👨‍🍳 Cooking Tasty code in Kotlin 🍴 — Part 1

👨‍🍳 Cooking Tasty code in Kotlin 🍴 — Part 1

Subscribe to my newsletter and never miss my upcoming articles

Hello developers 👋,

In this article, I’ll walk you through some basic recipes to cook your code tasty 😋 in Kotlin. You’re here in the first part of this series. I’ll present some of my views in front of you and I hope you’ll like it. This article is basically for the people who are a beginner in Kotlin, want to start development in Kotlin or people who are coming from other programming languages.

I’m working with Kotlin for 2 years as of now and in these days I’m actively working with a community of Kotlin developers. In this time span, I always noticed that the community is using Kotlin but it’s not leveraging this beautiful programming language. In short, I would say — Developers are using Kotlin programming language syntax but they’re writing code as they’re writing code in Java😶. That’s it!.

Kotlin is a really easy or friendly programming language which is expressive and concise, allowing you to express your ideas with less code. This helps in reducing the amount of boilerplate code in your project and there are so many features of Kotlin which can’t be explained in a single article 😄.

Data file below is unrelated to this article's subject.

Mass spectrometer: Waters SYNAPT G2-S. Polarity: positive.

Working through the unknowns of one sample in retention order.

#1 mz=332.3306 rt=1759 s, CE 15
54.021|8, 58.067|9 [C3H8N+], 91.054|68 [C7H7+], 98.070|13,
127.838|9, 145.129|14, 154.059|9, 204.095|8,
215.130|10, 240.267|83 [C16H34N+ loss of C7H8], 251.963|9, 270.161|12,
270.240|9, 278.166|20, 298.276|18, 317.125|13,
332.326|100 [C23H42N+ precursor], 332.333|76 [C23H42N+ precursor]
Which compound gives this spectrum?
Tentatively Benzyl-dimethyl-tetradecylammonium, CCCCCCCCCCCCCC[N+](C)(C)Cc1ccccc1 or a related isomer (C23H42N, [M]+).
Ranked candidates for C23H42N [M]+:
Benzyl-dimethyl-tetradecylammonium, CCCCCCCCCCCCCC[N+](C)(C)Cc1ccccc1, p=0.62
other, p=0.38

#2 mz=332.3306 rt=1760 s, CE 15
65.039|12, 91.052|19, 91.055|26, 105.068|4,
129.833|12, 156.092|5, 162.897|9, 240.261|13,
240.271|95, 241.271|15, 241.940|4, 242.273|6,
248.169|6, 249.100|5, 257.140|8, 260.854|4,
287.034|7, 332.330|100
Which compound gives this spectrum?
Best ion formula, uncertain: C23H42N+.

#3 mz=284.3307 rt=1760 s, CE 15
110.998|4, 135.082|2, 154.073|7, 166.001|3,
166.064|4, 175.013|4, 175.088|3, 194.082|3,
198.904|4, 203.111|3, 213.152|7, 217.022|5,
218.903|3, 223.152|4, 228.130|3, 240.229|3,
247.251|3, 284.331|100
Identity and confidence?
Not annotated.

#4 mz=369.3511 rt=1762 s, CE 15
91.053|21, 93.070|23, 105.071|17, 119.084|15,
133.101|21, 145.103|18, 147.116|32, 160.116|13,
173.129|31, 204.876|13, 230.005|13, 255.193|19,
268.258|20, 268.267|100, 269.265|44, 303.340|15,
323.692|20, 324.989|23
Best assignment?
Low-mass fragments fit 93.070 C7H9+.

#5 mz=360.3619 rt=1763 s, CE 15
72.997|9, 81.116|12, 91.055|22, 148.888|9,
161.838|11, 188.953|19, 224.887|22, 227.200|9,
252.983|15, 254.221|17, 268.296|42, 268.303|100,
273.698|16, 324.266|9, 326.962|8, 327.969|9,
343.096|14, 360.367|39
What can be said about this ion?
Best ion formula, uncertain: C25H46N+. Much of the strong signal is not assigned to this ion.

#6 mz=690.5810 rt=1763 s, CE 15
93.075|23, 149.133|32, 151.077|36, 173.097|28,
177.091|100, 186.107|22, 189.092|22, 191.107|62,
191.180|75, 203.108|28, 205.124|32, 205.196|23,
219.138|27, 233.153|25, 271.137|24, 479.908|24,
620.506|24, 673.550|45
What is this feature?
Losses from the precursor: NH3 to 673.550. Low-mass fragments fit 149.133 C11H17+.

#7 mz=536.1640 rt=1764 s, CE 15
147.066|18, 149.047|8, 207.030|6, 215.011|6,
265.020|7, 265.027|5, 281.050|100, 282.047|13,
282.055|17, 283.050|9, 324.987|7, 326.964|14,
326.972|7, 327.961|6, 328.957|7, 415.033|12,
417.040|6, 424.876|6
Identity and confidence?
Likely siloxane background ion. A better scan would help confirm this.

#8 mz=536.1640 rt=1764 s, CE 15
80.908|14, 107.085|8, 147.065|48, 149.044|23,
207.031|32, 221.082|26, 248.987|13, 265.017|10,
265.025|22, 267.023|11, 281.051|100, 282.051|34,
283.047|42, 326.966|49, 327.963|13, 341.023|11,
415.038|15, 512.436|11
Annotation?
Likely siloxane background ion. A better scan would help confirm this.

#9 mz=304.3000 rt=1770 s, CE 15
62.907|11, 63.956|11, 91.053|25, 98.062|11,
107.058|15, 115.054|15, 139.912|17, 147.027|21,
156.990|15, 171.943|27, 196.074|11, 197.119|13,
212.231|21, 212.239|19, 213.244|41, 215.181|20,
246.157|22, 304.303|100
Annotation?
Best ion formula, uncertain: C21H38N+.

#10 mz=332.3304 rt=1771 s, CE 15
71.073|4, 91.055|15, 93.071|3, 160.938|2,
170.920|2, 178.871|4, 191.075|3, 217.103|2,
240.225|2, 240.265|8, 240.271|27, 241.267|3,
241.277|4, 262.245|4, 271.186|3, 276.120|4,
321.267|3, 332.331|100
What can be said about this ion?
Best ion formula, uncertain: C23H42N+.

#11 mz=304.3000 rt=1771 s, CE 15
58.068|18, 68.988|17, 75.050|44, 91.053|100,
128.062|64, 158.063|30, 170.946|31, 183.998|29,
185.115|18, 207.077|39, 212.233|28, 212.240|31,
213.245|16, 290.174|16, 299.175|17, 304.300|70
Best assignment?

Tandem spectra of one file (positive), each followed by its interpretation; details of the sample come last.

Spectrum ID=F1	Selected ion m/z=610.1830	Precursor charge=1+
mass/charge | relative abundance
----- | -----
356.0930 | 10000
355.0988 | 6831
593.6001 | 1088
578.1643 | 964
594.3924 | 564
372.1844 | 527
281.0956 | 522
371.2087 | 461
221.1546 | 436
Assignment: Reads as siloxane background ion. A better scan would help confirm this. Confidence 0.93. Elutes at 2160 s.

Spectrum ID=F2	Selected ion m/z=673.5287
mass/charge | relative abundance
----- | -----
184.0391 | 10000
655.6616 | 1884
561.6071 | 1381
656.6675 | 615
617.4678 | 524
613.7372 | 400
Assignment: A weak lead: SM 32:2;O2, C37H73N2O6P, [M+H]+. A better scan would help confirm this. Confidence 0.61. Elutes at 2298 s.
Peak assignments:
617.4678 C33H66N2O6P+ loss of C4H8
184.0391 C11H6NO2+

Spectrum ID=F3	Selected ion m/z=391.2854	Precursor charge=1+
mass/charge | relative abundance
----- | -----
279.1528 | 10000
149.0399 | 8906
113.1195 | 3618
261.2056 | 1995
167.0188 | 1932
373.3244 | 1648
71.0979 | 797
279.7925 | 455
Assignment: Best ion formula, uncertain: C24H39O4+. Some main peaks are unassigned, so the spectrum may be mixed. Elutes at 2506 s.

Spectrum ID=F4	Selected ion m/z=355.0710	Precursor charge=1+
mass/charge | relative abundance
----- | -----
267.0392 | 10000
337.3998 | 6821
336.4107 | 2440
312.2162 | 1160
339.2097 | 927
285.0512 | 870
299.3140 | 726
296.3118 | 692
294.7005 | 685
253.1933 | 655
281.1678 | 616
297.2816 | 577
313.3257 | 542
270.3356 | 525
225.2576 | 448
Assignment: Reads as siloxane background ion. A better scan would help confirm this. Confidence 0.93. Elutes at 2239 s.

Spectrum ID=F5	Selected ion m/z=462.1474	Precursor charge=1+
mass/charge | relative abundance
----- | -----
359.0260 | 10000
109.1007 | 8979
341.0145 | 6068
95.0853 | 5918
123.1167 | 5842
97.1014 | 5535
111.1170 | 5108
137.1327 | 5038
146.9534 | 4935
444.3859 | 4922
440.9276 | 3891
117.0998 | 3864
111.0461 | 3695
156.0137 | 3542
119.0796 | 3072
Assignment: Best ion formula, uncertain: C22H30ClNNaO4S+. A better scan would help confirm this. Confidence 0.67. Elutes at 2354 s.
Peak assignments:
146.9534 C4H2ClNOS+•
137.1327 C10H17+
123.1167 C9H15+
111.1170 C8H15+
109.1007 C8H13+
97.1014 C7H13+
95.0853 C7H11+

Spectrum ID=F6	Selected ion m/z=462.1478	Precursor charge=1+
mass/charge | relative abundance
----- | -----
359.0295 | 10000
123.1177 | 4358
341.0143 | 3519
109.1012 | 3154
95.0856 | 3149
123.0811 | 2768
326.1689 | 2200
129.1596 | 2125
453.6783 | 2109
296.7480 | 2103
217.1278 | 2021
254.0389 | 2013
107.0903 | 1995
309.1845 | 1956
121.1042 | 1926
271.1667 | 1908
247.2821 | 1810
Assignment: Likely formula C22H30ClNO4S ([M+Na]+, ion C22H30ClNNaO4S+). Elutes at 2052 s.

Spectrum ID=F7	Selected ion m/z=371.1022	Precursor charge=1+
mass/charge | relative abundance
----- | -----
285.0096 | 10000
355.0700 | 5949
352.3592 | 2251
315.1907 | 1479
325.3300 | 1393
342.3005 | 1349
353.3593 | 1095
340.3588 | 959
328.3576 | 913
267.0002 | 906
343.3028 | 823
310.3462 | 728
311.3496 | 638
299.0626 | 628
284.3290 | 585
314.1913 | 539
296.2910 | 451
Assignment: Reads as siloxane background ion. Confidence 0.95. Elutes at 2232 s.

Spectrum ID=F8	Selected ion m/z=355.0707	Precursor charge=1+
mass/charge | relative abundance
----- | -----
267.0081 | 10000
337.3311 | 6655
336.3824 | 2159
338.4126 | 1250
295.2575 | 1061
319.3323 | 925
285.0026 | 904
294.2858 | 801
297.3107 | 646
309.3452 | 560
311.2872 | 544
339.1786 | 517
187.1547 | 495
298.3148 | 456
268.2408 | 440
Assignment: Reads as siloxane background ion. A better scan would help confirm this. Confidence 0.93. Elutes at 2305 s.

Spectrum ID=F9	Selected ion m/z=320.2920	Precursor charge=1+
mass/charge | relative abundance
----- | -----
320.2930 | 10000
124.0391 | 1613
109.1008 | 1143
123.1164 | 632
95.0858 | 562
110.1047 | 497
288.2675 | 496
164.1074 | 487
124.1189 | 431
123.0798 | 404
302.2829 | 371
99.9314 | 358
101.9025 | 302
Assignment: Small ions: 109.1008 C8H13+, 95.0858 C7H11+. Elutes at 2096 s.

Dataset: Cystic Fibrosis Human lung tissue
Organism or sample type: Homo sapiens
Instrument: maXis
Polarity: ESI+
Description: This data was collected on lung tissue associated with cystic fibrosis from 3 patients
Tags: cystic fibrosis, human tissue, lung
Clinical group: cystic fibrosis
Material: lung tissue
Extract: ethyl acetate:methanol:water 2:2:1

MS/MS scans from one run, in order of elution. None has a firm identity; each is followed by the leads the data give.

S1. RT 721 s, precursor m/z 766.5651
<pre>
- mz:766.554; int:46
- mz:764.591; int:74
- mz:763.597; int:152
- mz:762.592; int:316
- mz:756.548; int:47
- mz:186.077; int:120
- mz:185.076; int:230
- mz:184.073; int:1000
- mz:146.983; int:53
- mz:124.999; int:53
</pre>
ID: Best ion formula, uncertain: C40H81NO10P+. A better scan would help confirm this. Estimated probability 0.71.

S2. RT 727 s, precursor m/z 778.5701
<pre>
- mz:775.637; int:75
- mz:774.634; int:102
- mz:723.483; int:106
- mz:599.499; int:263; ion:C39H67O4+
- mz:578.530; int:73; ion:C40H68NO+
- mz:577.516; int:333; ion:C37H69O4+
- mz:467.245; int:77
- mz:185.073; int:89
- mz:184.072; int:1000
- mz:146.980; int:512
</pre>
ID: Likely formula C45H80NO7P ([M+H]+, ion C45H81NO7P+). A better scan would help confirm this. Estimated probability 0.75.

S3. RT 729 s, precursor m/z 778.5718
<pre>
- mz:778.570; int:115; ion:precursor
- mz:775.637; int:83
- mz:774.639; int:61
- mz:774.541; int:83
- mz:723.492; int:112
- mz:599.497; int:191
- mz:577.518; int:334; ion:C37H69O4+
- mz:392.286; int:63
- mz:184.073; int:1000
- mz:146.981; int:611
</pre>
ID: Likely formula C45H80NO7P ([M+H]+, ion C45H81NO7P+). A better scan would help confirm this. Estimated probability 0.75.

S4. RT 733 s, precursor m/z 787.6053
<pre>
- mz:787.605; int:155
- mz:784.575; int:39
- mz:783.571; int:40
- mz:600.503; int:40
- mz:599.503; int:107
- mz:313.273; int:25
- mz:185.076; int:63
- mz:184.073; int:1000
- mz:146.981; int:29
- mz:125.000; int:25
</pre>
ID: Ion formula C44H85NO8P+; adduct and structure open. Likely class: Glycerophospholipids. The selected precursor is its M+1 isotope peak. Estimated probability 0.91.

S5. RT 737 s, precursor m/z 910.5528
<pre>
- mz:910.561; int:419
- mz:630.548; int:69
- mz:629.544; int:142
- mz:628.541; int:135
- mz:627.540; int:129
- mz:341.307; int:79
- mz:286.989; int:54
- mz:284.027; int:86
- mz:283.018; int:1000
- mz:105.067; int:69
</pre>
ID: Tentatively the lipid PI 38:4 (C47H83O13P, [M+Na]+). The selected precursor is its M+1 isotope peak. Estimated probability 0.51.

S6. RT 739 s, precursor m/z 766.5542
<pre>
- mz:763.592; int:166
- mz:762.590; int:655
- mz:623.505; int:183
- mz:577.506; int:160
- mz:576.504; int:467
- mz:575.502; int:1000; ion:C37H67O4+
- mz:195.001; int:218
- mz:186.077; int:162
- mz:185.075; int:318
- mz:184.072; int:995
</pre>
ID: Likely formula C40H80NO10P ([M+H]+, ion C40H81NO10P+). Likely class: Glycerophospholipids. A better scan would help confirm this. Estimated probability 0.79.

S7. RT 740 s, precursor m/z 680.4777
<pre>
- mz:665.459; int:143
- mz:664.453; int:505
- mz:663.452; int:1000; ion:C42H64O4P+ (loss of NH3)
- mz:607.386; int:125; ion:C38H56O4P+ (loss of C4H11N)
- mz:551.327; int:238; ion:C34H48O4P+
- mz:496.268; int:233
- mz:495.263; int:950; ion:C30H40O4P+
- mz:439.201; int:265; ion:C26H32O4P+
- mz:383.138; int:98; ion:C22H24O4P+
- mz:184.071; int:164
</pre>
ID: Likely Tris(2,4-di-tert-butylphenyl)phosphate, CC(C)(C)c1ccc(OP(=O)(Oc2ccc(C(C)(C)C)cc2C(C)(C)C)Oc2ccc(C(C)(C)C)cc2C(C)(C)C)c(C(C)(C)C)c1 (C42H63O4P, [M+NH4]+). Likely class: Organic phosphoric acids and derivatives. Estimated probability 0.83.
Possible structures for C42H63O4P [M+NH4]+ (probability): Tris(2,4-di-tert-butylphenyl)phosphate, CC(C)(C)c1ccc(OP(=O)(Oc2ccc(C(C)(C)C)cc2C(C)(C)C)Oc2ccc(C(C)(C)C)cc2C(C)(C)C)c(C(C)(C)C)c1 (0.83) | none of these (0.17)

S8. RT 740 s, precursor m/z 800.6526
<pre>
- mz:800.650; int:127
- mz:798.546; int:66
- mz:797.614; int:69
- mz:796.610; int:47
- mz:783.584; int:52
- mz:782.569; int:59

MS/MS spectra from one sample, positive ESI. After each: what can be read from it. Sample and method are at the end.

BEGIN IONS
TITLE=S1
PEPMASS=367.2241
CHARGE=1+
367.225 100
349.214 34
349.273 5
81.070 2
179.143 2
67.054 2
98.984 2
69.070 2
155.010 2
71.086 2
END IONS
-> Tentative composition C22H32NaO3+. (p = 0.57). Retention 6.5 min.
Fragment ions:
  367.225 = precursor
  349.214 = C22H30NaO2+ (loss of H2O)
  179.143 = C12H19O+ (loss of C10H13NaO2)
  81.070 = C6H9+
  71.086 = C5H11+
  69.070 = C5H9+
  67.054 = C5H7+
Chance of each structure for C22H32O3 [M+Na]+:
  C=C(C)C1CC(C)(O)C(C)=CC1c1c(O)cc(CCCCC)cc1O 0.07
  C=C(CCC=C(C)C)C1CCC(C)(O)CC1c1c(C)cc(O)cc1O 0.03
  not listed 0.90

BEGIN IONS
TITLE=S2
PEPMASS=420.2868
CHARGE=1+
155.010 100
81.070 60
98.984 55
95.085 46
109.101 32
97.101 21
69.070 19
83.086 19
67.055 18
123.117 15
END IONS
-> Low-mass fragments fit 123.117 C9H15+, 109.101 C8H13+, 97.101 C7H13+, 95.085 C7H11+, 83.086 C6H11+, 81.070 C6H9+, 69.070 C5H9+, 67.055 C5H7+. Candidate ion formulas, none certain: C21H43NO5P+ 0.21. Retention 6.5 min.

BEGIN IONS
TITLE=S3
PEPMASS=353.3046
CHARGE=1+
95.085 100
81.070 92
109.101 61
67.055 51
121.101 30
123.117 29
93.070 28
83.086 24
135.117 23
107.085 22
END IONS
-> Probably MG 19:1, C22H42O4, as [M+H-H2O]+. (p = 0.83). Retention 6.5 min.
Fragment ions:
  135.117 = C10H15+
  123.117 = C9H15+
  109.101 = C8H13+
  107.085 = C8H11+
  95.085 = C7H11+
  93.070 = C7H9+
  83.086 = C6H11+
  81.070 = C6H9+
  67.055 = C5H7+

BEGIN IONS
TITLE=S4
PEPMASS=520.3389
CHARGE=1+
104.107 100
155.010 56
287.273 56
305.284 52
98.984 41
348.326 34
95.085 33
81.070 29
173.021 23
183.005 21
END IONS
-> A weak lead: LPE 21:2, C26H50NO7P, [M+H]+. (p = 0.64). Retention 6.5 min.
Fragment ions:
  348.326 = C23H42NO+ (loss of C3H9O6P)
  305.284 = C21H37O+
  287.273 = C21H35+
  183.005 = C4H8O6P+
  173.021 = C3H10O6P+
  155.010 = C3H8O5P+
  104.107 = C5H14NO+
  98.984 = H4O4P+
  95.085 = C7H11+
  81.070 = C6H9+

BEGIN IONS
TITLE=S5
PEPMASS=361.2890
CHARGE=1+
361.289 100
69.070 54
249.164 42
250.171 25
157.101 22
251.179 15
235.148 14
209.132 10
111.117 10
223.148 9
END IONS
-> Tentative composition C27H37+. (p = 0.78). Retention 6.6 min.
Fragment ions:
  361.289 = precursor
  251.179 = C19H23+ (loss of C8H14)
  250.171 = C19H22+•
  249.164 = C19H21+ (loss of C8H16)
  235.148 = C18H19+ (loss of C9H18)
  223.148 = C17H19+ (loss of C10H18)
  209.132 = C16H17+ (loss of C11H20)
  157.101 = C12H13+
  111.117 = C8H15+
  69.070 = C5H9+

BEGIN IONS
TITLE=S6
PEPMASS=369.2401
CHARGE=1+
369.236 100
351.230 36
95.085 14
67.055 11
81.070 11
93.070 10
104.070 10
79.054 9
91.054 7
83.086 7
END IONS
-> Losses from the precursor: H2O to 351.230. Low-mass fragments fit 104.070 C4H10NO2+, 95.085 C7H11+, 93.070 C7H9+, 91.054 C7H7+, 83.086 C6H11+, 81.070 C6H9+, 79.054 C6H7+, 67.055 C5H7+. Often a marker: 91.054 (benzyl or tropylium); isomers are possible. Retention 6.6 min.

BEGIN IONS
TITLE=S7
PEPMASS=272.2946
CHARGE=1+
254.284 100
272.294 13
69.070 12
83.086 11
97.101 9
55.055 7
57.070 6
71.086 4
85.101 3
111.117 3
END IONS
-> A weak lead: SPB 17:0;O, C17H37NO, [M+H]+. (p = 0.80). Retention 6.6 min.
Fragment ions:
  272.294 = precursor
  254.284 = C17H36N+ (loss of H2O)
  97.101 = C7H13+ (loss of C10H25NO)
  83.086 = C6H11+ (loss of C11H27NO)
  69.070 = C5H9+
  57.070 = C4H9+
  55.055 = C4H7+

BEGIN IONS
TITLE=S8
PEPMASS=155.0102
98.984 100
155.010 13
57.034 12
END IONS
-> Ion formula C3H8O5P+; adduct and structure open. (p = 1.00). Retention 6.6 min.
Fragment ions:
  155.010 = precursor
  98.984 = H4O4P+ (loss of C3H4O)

That’s enough introduction I guess and now I think we should start talking about Kotlin. So here are some Kotlin-ish concepts which I would recommend to use in your codebase 👇 and let’s take advantage of this superpower programming language.


⭐️ Function

  • Kotlin allows us to do Object Oriented Programming as well as Functional programming. We can use it in both OO and FP styles or mix elements of the two.
  • So it’s not necessary to wrap your logic in a class unnecessarily.
  • See below code and notice difference 👇.
  • Here you can see we extracted methods out of object MathUtils. This is just a small example and this is how we can refactor code. Such functions (declared out of class) in Kotlin are resolved as static members in JVM.

⭐️ Single Expression Functions

  • As we already discussed that Kotlin provides us with a way to write expressive code.
  • If your function is doing only one thing then you can directly write a function using =.
  • See the difference in both of the below code snippet 👇.

It’s not necessary to mention return type of a function when we use such expression but IMO it makes code more readable for a person who’s seeing your code for the first time 😃.

⭐️ Default Argument Functions

  • In Java, we generally overload functions if we want to allow configurations with different combinations.
  • It’s not necessary in Kotlin because here Default argument comes for help.
  • If you see above snippet, you’ll notice function startSomething() has parameter config as default argument which will be considered if parameter not provided by caller function.
  • It’s a very helpful feature where we can allow a developer to configure things. We can even replace Builder pattern using default arguments in Kotlin. We can achieve it using default arguments + named arguments.